Alot do. In Europe, hemp was subjected to the same kind of hysterical stance it still receives in the US but, gradually, that was relaxed, and people realised the sky won't fall in if you grew it...and that you CAN produce a lot of good stuff with it. As a result, the European Union now produces about one-third of the entire global crop of hemp and you can find dozens, if not hundreds, of products in the shops made from it (everything from paper to muesli bars to house insulation to shopping bags to bird seed to God-knows what else).

          That said, it is "just another product" (which is how it should be treated). And, just like nobody will say, "Hey! Check this product out; it's made from plastic! How amazing is that!?", nobody will (or does) say "Hey! Look at this! It's made from hemp! Isn't that amazing!?" In fact, in many cases, you probably wouldn't even realise you're buying something made with/from hemp at all.

          One of the problems in the US (imo, speaking as an outsider looking in) is that the anti-hemp people often adopt a hysterical "Civilisation as we know it will collapse if we grow hemp!" stance, while the pro-hemp people often adopt a hysterical stance on the other end of the scale (i.e. "Hemp will solve all our food, energy, and economic problems!").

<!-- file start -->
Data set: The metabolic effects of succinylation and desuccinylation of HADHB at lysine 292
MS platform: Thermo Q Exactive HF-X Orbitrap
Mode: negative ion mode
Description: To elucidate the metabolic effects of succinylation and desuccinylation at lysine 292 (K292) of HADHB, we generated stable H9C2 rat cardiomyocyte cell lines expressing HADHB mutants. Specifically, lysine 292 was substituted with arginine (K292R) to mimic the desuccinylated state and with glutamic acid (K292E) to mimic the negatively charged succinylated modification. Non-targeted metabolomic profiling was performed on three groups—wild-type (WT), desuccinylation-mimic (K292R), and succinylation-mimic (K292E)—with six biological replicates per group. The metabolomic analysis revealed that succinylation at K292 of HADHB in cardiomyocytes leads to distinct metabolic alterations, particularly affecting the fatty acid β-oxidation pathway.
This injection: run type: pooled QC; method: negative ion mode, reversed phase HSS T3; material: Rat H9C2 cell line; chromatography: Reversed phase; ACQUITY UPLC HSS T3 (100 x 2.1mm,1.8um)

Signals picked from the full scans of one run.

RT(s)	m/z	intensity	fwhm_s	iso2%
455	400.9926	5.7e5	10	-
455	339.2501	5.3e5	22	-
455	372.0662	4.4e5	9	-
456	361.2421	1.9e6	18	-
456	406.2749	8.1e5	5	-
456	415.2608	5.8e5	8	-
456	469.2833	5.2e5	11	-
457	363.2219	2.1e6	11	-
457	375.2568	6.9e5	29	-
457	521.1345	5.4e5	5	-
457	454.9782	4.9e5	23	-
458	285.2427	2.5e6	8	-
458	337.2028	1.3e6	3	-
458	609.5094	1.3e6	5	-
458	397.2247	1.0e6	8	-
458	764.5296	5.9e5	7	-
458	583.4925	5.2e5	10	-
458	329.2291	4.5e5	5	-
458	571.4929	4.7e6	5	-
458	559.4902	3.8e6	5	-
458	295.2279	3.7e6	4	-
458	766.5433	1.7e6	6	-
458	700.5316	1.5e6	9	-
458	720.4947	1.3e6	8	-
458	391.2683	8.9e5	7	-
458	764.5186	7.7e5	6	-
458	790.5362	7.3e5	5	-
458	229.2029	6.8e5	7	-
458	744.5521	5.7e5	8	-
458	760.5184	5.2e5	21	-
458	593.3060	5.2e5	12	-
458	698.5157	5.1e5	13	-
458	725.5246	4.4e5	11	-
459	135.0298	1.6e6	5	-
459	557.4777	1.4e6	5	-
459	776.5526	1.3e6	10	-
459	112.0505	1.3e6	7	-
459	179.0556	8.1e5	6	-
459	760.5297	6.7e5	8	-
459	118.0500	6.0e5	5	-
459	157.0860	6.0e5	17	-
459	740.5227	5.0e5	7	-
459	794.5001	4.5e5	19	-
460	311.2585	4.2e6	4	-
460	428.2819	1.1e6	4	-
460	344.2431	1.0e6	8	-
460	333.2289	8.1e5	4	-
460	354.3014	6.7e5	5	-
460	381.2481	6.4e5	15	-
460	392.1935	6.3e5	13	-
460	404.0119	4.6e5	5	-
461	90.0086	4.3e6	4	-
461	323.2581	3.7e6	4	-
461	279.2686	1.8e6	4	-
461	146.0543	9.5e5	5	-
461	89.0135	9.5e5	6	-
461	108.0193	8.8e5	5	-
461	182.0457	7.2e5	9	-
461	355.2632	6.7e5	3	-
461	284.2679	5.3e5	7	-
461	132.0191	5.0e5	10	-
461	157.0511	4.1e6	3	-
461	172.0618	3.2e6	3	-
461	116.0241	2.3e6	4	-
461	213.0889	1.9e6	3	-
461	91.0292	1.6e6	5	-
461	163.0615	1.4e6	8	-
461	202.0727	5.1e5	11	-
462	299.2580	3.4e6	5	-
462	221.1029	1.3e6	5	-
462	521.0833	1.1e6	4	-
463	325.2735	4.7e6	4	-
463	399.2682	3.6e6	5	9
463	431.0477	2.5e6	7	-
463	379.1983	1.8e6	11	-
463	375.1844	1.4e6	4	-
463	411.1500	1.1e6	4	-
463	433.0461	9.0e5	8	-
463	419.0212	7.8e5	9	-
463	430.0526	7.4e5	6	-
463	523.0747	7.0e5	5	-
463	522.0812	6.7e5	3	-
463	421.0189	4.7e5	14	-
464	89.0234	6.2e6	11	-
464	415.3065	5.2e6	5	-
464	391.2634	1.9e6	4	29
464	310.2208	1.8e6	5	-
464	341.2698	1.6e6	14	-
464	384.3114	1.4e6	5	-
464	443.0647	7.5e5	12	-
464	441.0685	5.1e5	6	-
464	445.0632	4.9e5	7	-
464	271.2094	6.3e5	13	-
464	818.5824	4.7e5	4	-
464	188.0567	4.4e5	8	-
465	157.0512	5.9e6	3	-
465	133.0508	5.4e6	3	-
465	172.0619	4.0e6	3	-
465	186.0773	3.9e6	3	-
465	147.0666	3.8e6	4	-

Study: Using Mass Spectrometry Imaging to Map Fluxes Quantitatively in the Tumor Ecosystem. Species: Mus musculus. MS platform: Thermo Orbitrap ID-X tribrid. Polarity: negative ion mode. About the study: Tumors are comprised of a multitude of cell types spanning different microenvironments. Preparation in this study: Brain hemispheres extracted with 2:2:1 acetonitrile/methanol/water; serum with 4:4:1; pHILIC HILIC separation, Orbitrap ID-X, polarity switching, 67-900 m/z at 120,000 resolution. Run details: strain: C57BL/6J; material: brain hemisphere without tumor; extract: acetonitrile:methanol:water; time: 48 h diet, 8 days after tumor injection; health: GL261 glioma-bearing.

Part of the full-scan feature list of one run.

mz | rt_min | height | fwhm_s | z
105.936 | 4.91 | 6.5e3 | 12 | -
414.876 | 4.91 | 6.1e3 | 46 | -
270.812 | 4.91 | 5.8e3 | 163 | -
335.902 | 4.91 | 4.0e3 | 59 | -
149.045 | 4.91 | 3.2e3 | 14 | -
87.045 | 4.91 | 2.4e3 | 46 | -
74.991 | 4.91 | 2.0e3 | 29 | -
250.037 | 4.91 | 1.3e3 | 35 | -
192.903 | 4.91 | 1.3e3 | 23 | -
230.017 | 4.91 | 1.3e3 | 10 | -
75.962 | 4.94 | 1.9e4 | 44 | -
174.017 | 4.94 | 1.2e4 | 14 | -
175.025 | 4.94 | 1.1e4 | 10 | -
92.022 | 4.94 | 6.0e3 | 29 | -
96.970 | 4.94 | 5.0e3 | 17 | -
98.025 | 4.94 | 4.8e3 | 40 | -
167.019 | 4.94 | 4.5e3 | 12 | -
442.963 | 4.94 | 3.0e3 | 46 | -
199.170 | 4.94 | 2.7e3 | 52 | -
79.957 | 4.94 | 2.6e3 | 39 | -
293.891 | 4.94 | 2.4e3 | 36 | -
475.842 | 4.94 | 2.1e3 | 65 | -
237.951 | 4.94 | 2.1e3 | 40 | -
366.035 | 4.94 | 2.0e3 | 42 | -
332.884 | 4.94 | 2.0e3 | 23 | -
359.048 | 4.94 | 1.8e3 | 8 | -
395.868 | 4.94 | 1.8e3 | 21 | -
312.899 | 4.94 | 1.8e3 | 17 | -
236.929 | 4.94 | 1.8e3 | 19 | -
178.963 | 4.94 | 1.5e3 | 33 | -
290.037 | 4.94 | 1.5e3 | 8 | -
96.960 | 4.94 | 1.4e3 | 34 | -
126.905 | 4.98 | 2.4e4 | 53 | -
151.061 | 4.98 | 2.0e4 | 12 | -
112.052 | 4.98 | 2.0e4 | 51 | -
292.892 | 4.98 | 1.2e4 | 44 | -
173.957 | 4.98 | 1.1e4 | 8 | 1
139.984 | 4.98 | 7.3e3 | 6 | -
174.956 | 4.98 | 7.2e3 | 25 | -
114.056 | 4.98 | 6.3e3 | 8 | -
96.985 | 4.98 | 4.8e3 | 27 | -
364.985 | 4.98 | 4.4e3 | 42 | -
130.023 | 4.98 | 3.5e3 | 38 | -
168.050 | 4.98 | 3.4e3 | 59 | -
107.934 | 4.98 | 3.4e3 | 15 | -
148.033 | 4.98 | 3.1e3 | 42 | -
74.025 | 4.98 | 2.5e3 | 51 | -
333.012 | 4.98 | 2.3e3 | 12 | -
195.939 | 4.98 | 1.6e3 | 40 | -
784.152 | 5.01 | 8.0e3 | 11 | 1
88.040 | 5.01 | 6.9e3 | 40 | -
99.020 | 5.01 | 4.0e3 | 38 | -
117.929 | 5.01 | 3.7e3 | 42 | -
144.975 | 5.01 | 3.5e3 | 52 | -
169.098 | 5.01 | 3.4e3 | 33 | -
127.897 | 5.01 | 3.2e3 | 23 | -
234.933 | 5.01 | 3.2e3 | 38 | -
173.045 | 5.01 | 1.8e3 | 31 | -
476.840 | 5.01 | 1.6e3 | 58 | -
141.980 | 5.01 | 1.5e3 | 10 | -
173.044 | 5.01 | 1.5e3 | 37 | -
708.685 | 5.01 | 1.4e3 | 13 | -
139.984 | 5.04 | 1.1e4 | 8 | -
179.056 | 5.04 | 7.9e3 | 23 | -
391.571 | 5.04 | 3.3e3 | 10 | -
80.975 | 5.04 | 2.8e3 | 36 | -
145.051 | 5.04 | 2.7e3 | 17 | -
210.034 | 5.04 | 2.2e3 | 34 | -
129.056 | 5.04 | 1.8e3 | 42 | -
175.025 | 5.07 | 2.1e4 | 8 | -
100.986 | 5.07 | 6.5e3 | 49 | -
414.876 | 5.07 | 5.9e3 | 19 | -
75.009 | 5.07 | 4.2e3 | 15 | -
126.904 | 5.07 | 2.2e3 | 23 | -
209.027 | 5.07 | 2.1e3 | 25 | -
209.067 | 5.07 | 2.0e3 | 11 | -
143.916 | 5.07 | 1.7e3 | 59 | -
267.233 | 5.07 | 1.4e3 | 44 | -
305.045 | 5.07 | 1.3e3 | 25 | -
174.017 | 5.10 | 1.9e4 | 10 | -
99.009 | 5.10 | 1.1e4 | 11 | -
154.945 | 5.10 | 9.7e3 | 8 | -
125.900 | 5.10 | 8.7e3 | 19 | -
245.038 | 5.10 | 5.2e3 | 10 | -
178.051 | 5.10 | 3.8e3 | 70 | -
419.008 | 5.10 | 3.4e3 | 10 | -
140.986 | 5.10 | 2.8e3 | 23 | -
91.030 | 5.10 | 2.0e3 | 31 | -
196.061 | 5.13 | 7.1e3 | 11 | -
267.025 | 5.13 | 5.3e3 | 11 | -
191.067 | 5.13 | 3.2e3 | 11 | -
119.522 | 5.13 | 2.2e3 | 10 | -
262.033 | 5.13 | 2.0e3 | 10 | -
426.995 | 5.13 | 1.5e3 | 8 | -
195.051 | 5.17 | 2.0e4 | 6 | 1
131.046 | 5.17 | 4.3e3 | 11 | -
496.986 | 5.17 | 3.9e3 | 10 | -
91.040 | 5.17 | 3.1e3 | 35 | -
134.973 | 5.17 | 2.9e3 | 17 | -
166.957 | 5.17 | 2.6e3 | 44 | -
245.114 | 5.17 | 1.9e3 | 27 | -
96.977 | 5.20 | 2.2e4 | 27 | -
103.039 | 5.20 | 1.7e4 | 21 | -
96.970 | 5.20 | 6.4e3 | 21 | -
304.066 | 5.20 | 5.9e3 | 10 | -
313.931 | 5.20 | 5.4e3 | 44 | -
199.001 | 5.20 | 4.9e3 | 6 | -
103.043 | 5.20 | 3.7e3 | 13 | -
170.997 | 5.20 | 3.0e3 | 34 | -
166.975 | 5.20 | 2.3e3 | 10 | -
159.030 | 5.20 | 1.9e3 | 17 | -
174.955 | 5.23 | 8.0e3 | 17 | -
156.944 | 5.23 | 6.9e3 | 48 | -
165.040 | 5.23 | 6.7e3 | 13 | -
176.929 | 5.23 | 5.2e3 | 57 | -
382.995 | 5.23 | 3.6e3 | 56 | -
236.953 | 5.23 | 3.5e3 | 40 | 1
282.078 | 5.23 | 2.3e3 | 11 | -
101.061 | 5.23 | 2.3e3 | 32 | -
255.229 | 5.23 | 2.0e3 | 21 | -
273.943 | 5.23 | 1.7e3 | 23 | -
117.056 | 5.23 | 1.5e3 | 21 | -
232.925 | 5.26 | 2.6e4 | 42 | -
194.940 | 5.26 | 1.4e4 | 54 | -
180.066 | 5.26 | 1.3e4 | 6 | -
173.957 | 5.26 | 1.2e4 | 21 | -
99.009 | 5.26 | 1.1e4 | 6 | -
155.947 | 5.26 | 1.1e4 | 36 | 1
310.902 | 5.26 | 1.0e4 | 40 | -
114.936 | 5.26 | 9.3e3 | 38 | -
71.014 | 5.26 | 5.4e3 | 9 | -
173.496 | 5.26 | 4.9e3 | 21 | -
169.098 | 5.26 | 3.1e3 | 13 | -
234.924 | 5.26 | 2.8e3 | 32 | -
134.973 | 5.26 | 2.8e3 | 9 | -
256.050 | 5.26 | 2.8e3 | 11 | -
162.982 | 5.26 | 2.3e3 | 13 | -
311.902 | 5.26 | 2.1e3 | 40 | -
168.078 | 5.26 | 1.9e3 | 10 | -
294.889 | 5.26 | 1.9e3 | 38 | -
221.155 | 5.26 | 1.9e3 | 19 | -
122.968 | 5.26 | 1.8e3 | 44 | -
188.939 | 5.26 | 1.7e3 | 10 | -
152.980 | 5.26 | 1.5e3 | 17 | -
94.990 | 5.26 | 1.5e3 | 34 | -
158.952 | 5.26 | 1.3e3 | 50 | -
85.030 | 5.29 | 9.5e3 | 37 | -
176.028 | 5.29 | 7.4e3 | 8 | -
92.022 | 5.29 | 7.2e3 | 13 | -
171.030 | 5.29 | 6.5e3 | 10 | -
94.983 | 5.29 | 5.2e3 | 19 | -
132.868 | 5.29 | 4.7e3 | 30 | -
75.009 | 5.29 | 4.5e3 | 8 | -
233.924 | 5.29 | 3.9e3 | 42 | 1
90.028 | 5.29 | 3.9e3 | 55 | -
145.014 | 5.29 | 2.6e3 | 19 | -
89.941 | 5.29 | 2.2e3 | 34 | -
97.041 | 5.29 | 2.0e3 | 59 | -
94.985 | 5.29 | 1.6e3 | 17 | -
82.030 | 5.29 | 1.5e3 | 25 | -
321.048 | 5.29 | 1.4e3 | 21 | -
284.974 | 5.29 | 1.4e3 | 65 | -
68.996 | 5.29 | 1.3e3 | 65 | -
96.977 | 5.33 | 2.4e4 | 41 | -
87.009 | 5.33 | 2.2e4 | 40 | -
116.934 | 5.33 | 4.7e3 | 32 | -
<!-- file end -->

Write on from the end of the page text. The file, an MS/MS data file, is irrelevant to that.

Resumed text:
The truth is neither will be (or, in the case of Europe, is) the case. The experience on this side of the pond shows the far-more-mundane reality to be that hemp really is "just another" agricultural product, from which you can make lots of very useful stuff, but into which you need to put time and effort, just like you have to with any other crop you might grow. It won't solve all your economic problems...but, at the same time, growing it is not going to bring about the apocalyse either.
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          • Profile picture of the author Michael Oksa
            Originally Posted by Thomas View Post

            One of the problems in the US (imo, speaking as an outsider looking in) is that the anti-hemp people often adopt a hysterical "Civilisation as we know it will collapse if we grow hemp!" stance, while the pro-hemp people often adopt a hysterical stance on the other end of the scale (i.e. "Hemp will solve all our food, energy, and economic problems!").
            I certainly hope you're not putting me into either one of those groups. I don't things will "collapse" if hemp is made legal.

            The quoted part of your post was one of my main reasons for getting into this thread: to provide some balance to those who shout about the miraculous-save-the-world-and-all-of-humanity properties of a plant. It may be a useful plant, just as soy and peanuts are.

            I'm not automatically opposed to legalizing hemp production, IF certain things were to happen first. But, as our laws are right now, I believe making hemp growing legal would cause more problems than it would solve.

            All the best,
            Michael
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        • Profile picture of the author Kurt
          Originally Posted by Michael Oksa View Post